Anyways, Richard was Player 1 and I was Player 2. As much as platformers enjoy integrating cooperative mode, The Adventure Pals slaps it on without dabbling into altering the game in any way. Despite playing with a fabulous unicorn giraffe, playing Player 2 was a pain because not only could I not converse with anyone in the game, but also, my character had zero relevance to the story. Player 2 doesn’t get to level up and the stages don’t show any need for any sort of cooperation.
The mode really feels like an afterthought, especially with how clunky it feels sharing a screen with the other player. If either of us got left behind or decided to go the other way, the game would decide who would be teleported to the other player. More often than not, it would choose the wrong person. This was a nightmare for finding secrets. And if you’ve jumped through a challenging section full of spikes and spinning axes, there’s a chance you’ll be teleported back to the other person after completing it.
Some pitfalls along the way
While there are interesting personalities and creative characters in the towns to talk to, the enemies you fight through while on a quest tend to be repetitive. The further you progress through the game, the more familiar enemies you’ll find. With the setting and color scheme of each region blending together, completing each stage started feeling like a chore for us. The game would throw new things at you as you progress, but the experience lingered into the monotonous.
On release, this game has proven to be pretty buggy. We often found ourselves forced to restart a stage after locks wouldn’t open pathways as intended and sometimes I would find myself surviving a fall into a pit of spikes far too often by landing on the edge. If Richard fell to his death, we would both be trapped in the pit without a way to progress.
What was fun for a short period of time…
What was fun was seeing me die — a lot. Richard swears at the hilarious ridiculousness of how often I’d die. And strangely, that’s not all. Yes, boys and girls, I am a certified idiot because there have been many cases where I’d mistake my character for Richard’s. Exhibit A: We had been exploring one of the maps and had been strolling around looking for cupcakes. I then see Richard come across one without picking it up and instantly complain. He pauses the game and tells me that I’d been the one who did so. Unpause. Identity crisis, everyone. I am stupid. Hand me a cookie.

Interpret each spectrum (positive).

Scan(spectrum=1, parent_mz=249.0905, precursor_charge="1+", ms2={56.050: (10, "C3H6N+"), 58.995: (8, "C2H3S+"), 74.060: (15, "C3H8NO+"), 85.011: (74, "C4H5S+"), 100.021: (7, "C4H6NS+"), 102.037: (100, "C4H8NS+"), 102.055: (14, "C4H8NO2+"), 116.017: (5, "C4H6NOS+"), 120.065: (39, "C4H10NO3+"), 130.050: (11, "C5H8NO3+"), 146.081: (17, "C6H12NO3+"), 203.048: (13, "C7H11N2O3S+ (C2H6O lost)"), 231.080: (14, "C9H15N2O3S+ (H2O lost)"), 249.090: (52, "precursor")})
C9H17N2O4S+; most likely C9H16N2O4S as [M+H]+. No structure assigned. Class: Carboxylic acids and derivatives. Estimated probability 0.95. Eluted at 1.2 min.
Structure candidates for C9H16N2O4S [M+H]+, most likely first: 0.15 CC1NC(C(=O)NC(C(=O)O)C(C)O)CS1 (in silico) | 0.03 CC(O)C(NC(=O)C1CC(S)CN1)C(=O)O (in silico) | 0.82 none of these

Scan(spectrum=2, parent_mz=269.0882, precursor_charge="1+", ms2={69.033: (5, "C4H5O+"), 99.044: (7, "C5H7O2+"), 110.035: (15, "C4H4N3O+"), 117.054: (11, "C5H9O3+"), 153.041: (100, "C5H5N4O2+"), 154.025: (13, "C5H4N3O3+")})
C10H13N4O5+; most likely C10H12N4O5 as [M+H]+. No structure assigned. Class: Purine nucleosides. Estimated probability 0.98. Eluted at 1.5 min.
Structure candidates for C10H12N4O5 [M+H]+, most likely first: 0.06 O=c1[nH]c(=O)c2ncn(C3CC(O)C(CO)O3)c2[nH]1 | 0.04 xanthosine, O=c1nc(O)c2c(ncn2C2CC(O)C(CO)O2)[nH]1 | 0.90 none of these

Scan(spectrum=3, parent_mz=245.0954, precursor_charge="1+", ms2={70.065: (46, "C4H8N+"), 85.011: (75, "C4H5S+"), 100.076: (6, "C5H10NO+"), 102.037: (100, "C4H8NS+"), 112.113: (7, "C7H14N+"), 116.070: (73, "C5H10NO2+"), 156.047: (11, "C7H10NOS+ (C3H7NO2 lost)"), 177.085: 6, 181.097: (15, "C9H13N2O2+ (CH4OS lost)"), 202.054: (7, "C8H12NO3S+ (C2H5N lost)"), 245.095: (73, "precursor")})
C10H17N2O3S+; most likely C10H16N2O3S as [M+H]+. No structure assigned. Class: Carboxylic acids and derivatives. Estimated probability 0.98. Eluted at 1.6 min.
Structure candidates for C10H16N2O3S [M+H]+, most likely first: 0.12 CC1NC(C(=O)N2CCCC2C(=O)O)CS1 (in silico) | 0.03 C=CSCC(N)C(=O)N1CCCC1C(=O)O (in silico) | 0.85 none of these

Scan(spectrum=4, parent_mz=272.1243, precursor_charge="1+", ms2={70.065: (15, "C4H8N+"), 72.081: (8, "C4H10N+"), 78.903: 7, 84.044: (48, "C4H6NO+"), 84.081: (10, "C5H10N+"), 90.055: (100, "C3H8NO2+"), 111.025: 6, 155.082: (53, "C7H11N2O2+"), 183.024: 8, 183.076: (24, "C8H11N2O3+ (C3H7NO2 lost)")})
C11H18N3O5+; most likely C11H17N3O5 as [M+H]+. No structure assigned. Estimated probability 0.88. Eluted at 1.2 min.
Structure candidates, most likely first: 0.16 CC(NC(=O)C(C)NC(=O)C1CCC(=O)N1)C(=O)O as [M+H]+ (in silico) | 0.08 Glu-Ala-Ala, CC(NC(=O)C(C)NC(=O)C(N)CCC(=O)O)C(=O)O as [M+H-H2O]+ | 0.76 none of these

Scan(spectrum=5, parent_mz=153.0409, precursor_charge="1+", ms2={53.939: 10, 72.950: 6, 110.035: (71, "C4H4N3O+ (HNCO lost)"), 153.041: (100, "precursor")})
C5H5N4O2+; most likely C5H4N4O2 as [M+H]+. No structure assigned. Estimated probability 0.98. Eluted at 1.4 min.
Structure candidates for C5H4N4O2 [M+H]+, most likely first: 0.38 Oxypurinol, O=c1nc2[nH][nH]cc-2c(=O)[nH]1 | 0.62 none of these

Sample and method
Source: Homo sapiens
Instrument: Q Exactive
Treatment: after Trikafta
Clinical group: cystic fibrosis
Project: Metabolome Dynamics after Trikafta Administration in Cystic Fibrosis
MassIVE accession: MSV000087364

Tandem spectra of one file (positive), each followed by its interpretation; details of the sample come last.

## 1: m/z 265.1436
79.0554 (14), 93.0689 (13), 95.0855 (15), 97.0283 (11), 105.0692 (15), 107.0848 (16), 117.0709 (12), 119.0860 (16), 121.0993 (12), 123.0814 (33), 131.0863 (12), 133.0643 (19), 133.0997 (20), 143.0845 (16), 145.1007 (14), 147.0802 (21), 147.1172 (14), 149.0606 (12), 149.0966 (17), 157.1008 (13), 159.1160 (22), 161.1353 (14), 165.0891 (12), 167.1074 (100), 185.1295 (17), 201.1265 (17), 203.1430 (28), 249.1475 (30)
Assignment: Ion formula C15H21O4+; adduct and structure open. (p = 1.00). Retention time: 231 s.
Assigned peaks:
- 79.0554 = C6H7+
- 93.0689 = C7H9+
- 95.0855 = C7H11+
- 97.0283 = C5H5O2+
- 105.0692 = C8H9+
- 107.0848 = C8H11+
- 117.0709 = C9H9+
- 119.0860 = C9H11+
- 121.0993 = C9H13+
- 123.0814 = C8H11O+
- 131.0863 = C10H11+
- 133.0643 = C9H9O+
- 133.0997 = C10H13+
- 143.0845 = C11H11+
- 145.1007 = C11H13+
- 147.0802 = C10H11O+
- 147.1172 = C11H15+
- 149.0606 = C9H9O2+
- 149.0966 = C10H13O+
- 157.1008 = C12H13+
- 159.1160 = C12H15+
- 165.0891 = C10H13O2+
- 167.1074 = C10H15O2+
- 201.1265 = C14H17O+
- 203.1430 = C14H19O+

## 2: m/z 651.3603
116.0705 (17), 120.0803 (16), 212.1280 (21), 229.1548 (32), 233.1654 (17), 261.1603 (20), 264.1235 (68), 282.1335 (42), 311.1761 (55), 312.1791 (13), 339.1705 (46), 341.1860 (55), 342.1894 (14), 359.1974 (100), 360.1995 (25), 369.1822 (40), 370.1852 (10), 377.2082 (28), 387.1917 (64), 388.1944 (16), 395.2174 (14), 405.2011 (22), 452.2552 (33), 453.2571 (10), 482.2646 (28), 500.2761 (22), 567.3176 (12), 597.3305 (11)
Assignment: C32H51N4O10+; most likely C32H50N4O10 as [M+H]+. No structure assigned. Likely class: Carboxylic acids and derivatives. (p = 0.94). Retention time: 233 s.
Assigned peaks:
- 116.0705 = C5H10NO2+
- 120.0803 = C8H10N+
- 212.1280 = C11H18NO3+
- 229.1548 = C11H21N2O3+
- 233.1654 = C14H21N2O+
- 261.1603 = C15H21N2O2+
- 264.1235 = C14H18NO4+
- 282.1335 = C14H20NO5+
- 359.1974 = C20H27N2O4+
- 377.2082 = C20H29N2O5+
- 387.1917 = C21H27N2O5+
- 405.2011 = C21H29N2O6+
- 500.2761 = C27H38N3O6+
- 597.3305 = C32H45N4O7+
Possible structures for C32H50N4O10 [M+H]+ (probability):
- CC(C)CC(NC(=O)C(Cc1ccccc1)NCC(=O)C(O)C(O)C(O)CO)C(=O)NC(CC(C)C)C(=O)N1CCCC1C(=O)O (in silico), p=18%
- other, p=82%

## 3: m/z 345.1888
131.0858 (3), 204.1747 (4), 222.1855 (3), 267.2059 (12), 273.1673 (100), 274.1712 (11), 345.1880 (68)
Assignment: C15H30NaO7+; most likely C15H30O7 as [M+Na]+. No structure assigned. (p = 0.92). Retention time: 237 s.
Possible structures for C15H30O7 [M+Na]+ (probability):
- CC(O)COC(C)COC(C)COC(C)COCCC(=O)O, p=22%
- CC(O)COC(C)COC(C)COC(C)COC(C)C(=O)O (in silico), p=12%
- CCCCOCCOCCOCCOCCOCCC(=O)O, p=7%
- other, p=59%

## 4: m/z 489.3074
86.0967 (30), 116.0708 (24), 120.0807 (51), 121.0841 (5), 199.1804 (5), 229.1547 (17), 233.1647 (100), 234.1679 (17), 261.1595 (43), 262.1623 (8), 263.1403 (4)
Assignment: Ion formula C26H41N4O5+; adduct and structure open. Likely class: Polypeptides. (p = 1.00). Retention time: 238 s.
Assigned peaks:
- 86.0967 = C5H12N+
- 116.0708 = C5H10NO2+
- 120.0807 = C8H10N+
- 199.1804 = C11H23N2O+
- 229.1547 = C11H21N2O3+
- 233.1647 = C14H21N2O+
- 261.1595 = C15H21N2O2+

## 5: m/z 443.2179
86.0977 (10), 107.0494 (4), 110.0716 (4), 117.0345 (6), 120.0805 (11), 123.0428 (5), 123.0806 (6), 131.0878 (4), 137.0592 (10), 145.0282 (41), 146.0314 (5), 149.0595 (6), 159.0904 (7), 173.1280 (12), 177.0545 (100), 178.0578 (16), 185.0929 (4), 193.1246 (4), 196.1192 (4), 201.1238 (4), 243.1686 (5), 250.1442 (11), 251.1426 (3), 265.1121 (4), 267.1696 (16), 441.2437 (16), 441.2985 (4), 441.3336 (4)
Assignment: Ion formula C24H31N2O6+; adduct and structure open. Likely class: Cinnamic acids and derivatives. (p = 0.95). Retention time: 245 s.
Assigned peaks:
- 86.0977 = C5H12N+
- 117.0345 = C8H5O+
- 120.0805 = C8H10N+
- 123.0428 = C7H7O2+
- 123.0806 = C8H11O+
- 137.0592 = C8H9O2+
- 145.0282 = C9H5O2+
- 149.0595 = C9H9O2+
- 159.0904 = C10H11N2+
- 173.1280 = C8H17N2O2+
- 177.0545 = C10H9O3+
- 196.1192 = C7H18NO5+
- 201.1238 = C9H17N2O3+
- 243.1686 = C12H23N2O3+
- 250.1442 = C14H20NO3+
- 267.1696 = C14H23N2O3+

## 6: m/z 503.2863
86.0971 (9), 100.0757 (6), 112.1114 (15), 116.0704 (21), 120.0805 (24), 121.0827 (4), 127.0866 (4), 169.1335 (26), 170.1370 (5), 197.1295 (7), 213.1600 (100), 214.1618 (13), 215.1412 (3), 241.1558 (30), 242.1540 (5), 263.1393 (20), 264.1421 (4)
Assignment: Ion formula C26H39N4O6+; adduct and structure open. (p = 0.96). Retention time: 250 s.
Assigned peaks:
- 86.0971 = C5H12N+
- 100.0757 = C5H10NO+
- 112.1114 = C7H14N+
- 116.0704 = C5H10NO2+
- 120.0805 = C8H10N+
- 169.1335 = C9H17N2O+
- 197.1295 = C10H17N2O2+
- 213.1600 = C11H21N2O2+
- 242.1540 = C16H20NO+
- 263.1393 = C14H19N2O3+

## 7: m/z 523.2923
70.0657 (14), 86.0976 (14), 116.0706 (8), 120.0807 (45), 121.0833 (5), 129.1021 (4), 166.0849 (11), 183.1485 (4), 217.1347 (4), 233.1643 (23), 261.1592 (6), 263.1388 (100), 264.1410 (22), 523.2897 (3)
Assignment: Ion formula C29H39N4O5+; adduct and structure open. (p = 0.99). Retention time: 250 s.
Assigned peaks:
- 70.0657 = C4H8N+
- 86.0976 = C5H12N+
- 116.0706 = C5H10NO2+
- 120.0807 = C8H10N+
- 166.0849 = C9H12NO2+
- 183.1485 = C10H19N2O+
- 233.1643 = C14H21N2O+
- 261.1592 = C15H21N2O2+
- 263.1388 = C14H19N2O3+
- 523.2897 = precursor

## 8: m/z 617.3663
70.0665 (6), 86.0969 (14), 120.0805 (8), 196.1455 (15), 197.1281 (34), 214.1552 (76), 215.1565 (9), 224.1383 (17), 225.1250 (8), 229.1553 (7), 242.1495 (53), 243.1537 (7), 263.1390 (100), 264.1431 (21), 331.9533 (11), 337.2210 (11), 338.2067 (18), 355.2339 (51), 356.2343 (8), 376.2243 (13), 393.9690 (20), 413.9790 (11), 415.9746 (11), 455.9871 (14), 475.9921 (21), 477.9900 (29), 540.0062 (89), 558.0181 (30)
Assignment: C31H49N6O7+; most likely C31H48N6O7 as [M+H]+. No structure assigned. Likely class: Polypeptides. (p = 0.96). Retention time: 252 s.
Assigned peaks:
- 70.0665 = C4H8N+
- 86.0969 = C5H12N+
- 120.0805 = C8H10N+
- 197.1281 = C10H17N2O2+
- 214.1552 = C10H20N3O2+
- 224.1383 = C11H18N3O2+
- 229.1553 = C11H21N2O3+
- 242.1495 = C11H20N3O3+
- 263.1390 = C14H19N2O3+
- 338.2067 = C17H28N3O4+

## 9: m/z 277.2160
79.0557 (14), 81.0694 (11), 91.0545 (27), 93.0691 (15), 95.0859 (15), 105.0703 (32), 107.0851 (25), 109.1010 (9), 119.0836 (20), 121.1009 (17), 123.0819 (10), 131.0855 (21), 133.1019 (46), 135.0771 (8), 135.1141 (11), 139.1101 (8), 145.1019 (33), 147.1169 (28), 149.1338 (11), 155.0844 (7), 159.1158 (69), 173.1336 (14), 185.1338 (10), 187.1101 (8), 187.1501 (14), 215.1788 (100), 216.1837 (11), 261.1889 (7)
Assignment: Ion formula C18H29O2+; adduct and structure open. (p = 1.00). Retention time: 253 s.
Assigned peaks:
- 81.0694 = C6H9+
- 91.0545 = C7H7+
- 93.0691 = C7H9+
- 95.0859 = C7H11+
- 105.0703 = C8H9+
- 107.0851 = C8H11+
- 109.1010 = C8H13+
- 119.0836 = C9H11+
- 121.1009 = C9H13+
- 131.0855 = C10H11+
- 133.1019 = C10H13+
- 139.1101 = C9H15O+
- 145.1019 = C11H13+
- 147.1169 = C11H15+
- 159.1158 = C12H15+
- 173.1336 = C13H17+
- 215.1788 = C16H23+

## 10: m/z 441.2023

Is this your game match?
If you’re into challenging platformers, this one might bore you. The stages aren’t incredibly difficult but the game does grade you with the number of monsters you manage to kill, how many times you die in a stage, and how long you get from point A to point B. If you’re looking for a perfectly casual platformer that has adorable elements, you should give this one a try. Much of the charm of The Adventure Pals comes from its quirks. The entire design of the game is visually appealing and that’s essentially what caught both our attention when it was released.
The Adventure Pals is a good platformer to pass the time, collect the achievements in your own time, and play with your friends just to troll them with the glitches (we both did that too). The title has its loose ends, but you can have fun when playing in cooperative mode.
The Adventure Pals is available on the Nintendo Switch, Xbox One, and PS4. It’s also available now on Steam for US$ 14.
Special Edition Predator Helios 300 looks awesome in white
The gaming machine is a looker!
Out of all the gadgets and gizmos showcased, one thing caught everyone’s eye. This is the special edition Predator Helios 300.
It comes in a stunning all-white aluminum chassis with gold details — something you don’t see a lot of with gaming laptops.
Of course, it’s not all looks. Specs have been updated, too. It’s powered by the latest Core i7 processor with up to 16GB of RAM (expandable to 32GB) and 512GB SSD storage.
This thing is also equipped with an NVIDIA GeForce GTX 1060 graphics card and a 15.6-inch display with a refresh rate of 144Hz. Other than those changes, it’s still the same powerful machine released last year.
Regional pricing is yet to be announced for this bad baby. In the meantime, let’s just ogle at this beautiful, clean, and crisp-looking exterior.
As if it doesn’t get any better, Acer also unveiled matching white accessories.
A gaming mouse and headphones to match the whole mood.
Just look at that. I can’t stop staring, and I’m sure you feel the same way.
This is definitely this year’s best-looking gaming device so far. Take my money, Acer!